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J Infect Dis. 2013 May 15;207(10):1569-75. doi: 10.1093/infdis/jit064. Epub 2013 Feb 15.

Cytomegalovirus exposure and cardiovascular disease in kidney transplant recipients.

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UMR1098, INSERM, Besançon, France.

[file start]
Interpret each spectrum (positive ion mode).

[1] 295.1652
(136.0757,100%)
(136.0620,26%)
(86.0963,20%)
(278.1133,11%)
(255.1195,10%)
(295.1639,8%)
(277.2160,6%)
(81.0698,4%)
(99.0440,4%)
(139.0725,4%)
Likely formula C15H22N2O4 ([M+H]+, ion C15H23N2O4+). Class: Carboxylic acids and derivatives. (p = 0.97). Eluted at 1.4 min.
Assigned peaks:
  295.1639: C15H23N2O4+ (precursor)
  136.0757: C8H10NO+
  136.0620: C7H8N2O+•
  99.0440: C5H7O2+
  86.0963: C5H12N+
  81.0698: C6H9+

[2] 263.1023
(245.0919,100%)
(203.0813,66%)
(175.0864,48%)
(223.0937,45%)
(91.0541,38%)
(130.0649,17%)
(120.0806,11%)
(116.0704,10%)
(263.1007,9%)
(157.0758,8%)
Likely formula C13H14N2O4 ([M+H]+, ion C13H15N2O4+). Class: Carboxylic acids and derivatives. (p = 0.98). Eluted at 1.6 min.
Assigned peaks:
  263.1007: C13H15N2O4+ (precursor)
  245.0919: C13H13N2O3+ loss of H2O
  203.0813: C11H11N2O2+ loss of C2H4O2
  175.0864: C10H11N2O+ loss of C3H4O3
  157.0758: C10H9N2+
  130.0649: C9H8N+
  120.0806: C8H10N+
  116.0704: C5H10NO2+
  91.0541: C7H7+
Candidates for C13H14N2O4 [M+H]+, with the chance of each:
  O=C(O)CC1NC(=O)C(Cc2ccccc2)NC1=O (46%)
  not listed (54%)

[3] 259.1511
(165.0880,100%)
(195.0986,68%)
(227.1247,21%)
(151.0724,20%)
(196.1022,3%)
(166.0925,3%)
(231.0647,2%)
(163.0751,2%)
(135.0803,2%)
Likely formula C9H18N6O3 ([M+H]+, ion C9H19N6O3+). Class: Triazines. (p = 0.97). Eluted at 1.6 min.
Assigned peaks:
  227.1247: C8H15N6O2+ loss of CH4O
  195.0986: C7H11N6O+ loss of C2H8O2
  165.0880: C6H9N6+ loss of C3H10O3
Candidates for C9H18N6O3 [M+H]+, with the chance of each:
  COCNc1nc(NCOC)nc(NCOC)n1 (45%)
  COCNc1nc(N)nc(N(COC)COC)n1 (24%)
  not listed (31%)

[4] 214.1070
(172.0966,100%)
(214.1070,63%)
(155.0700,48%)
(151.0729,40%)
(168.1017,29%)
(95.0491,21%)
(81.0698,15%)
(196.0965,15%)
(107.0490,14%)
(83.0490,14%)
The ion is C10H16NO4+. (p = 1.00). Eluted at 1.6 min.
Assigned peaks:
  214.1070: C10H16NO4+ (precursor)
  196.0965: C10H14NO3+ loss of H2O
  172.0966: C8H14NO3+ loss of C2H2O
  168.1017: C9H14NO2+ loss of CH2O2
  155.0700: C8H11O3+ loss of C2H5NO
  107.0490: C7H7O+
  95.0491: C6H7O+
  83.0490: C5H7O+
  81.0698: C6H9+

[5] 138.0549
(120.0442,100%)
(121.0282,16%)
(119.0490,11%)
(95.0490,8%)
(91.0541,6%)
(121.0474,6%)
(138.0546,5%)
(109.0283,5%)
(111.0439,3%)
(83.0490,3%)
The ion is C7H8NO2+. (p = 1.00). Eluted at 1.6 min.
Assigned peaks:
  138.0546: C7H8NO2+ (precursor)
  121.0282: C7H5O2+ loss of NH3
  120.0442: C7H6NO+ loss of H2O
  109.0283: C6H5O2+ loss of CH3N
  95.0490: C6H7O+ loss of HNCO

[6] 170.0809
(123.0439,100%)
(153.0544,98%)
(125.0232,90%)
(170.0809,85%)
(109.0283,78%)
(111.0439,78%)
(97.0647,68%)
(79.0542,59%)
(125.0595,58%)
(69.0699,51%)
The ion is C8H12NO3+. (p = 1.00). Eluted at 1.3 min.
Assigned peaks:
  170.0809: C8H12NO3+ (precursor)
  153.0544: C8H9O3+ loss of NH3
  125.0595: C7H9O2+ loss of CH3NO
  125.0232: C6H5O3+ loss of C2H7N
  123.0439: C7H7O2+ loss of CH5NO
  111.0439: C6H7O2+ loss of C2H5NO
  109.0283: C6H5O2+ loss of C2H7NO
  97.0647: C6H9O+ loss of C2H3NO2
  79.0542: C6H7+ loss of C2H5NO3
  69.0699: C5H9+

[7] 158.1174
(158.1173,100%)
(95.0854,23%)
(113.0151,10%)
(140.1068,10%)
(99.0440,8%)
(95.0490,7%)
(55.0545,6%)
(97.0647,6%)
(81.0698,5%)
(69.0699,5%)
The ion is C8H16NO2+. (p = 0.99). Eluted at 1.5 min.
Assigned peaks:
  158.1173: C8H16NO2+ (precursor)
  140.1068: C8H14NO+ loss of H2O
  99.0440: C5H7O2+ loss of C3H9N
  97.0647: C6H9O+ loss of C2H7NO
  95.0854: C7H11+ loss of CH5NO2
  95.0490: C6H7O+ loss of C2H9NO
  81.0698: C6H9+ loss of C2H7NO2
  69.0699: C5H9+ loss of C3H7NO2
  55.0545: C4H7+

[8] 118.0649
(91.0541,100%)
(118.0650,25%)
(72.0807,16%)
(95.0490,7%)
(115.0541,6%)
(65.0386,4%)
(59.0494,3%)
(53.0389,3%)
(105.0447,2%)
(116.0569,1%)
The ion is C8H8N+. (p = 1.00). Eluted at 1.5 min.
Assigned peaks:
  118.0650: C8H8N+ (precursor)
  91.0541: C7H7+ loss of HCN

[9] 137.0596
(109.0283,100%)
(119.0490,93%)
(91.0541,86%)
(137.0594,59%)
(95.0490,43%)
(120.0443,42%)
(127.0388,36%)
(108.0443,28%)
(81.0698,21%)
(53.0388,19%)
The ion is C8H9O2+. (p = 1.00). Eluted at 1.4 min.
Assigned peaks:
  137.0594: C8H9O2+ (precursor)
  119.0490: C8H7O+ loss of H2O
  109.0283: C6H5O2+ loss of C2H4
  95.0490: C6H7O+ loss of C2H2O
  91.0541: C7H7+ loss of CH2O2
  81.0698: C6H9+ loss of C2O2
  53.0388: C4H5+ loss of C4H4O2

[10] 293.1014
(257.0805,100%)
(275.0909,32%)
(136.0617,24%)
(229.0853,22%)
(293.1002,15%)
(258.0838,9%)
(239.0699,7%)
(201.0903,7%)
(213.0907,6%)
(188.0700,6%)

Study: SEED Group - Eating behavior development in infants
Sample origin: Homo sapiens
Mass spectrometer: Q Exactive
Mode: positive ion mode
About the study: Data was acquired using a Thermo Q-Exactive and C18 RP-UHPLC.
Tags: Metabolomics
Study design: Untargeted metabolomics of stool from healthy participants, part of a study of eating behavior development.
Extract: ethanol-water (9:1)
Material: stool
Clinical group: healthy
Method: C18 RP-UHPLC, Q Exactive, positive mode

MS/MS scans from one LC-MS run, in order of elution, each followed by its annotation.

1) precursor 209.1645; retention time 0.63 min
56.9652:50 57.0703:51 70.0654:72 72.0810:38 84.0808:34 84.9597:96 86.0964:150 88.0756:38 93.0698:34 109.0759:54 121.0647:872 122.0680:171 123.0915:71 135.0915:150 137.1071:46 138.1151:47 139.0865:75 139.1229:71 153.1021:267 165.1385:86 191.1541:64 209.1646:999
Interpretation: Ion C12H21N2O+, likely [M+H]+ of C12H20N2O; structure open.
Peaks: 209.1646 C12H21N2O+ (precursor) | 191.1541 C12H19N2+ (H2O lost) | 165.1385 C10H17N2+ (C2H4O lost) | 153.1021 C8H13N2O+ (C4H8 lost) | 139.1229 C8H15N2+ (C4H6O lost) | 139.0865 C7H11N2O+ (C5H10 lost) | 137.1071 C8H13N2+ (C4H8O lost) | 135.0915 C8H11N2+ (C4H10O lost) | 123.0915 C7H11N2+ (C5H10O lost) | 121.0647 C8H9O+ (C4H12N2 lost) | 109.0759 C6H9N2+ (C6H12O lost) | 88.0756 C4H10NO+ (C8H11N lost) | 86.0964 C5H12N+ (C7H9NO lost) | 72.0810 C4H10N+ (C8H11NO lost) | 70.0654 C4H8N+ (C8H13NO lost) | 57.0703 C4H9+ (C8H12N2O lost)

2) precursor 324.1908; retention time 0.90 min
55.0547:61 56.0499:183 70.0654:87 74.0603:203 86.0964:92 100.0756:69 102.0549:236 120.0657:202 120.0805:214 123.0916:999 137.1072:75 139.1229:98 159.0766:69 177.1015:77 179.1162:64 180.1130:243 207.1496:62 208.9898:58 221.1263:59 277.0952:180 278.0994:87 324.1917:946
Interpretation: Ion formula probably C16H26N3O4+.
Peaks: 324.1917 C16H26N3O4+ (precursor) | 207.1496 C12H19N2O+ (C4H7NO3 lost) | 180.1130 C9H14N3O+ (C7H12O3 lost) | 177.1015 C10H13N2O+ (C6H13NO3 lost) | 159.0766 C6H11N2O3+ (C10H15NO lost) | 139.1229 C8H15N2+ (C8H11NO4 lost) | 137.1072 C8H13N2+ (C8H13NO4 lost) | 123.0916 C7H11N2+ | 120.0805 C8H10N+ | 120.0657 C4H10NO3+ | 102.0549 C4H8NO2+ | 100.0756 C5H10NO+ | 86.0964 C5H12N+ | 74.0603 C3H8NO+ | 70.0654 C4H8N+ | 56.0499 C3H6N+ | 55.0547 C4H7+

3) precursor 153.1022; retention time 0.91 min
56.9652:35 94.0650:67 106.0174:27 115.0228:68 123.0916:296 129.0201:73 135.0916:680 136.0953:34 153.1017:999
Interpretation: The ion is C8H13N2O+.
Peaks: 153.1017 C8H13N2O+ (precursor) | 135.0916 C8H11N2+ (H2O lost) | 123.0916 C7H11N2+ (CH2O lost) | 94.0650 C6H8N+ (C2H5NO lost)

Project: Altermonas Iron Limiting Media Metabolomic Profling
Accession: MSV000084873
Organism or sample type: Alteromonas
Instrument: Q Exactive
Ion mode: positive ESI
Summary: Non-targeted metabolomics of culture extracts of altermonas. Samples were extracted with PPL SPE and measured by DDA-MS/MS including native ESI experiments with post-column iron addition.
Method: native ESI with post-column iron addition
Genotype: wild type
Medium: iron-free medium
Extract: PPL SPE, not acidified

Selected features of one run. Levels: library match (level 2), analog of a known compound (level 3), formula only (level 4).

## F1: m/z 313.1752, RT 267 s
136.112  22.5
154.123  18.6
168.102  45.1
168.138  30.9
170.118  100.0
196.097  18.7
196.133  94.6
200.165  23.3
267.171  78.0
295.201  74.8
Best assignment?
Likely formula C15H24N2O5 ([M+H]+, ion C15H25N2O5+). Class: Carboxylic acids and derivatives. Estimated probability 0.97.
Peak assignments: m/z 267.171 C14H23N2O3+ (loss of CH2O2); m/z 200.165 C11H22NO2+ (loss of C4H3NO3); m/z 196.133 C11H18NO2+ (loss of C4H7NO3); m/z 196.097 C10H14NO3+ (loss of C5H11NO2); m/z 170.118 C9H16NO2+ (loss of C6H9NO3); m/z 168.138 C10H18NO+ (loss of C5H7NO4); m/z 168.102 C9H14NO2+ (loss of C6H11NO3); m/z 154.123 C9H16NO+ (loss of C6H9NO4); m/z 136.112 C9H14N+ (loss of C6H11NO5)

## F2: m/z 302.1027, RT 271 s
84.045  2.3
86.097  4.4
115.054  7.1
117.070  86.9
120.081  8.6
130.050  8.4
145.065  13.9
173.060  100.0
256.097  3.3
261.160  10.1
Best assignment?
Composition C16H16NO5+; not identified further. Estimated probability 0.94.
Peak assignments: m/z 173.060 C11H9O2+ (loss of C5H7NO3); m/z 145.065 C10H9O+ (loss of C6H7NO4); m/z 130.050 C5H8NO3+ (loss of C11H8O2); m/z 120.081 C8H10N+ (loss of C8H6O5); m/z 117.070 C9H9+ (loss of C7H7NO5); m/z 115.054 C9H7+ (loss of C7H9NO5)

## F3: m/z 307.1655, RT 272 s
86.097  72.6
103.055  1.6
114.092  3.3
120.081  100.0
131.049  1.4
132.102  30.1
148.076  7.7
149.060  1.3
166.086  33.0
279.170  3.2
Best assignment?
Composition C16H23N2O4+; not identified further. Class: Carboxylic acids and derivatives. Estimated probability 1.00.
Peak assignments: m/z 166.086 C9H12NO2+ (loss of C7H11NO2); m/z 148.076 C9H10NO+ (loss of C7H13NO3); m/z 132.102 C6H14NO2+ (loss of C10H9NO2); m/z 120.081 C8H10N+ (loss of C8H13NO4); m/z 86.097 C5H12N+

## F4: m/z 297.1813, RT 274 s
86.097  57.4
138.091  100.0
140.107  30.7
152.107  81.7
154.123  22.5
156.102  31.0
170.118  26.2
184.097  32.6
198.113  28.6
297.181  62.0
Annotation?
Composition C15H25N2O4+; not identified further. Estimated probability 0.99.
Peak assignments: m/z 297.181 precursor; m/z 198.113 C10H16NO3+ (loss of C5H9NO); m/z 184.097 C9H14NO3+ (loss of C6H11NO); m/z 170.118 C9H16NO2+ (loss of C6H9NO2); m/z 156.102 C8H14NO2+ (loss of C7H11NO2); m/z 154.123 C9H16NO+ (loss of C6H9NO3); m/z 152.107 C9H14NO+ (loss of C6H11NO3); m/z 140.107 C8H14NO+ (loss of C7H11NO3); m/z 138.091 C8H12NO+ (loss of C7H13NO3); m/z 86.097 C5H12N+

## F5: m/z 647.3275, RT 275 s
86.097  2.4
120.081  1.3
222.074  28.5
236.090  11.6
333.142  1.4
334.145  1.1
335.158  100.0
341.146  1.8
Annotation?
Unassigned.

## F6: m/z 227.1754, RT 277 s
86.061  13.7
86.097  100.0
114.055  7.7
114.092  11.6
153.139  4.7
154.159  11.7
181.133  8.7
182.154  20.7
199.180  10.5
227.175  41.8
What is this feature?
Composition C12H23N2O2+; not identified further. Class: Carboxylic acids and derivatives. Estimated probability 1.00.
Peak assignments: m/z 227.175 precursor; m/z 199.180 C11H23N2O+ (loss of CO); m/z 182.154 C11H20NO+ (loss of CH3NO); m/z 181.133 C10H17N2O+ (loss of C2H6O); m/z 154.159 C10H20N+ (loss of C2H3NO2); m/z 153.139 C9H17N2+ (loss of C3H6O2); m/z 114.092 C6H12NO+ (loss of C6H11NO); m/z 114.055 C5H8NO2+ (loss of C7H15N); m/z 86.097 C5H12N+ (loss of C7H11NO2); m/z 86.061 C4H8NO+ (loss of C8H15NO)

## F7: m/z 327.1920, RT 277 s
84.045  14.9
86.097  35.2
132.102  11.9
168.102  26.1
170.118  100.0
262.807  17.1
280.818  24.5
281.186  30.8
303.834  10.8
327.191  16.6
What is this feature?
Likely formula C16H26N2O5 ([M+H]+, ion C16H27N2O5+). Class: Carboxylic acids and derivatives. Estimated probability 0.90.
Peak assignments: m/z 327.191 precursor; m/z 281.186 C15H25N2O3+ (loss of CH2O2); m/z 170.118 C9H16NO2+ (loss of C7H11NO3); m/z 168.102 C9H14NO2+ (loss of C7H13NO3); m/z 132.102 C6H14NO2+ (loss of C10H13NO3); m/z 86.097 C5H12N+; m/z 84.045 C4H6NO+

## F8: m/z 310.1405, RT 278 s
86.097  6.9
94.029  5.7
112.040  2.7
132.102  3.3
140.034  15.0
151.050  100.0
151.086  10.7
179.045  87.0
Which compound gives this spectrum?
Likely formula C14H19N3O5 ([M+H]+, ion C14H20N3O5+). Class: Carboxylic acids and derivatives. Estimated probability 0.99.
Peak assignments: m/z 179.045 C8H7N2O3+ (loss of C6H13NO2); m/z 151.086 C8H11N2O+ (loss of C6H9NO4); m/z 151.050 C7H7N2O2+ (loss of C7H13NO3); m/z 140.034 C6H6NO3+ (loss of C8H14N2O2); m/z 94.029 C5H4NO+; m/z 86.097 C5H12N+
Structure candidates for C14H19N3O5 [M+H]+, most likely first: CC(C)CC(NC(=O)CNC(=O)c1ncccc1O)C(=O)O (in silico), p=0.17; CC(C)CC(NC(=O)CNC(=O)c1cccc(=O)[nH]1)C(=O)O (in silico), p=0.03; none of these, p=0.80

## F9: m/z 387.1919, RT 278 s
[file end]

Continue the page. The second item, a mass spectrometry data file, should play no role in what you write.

Some data suggest that cytomegalovirus (CMV) may be involved in atherogenesis. However, there are few data suggesting that CMV may contribute to posttransplantation atherosclerosis. We studied a cohort of 570 consecutive renal transplant recipients. The impact of CMV on atherosclerotic events was analyzed with respect to other known main cardiovascular risk factors. The mean follow-up duration (± SD) was 87 ± 31 months. A total of 357 patients were considered to be CMV exposed, and 213 were considered to be CMV naive. Cox regression analysis revealed that CMV exposure (hazard ratio [HR], 1.80 [95% confidence interval {CI}, 1.06-3.05]; P = .030) was an independent risk factor for atherosclerotic events. A total of 213 patients remained CMV negative during follow-up, 225 CMV-positive patients had no replication after transplantation, and 132 CMV-positive patients experienced CMV replication after transplantation. Atherosclerotic event rates were 8.5%, 13.3%, and 18.2%, respectively (P = .034). Cox regression analysis revealed that patients with posttransplantation CMV replication had an increased risk of atherosclerotic events (HR, 2.06 [95% CI, 1.03-4.15]; P = .042) and death (HR, 1.76 [95% CI, 1.08-2.89]; P = .024). There was also a trend toward an increased risk of atherosclerotic events in CMV-positive patients without posttransplantation replication (HR, 1.62 [95% CI, .91-3.05]; P = .098). Both pretransplantation CMV exposure and posttransplantation CMV replication contribute to the increased risk of cardiovascular disease in transplant recipients.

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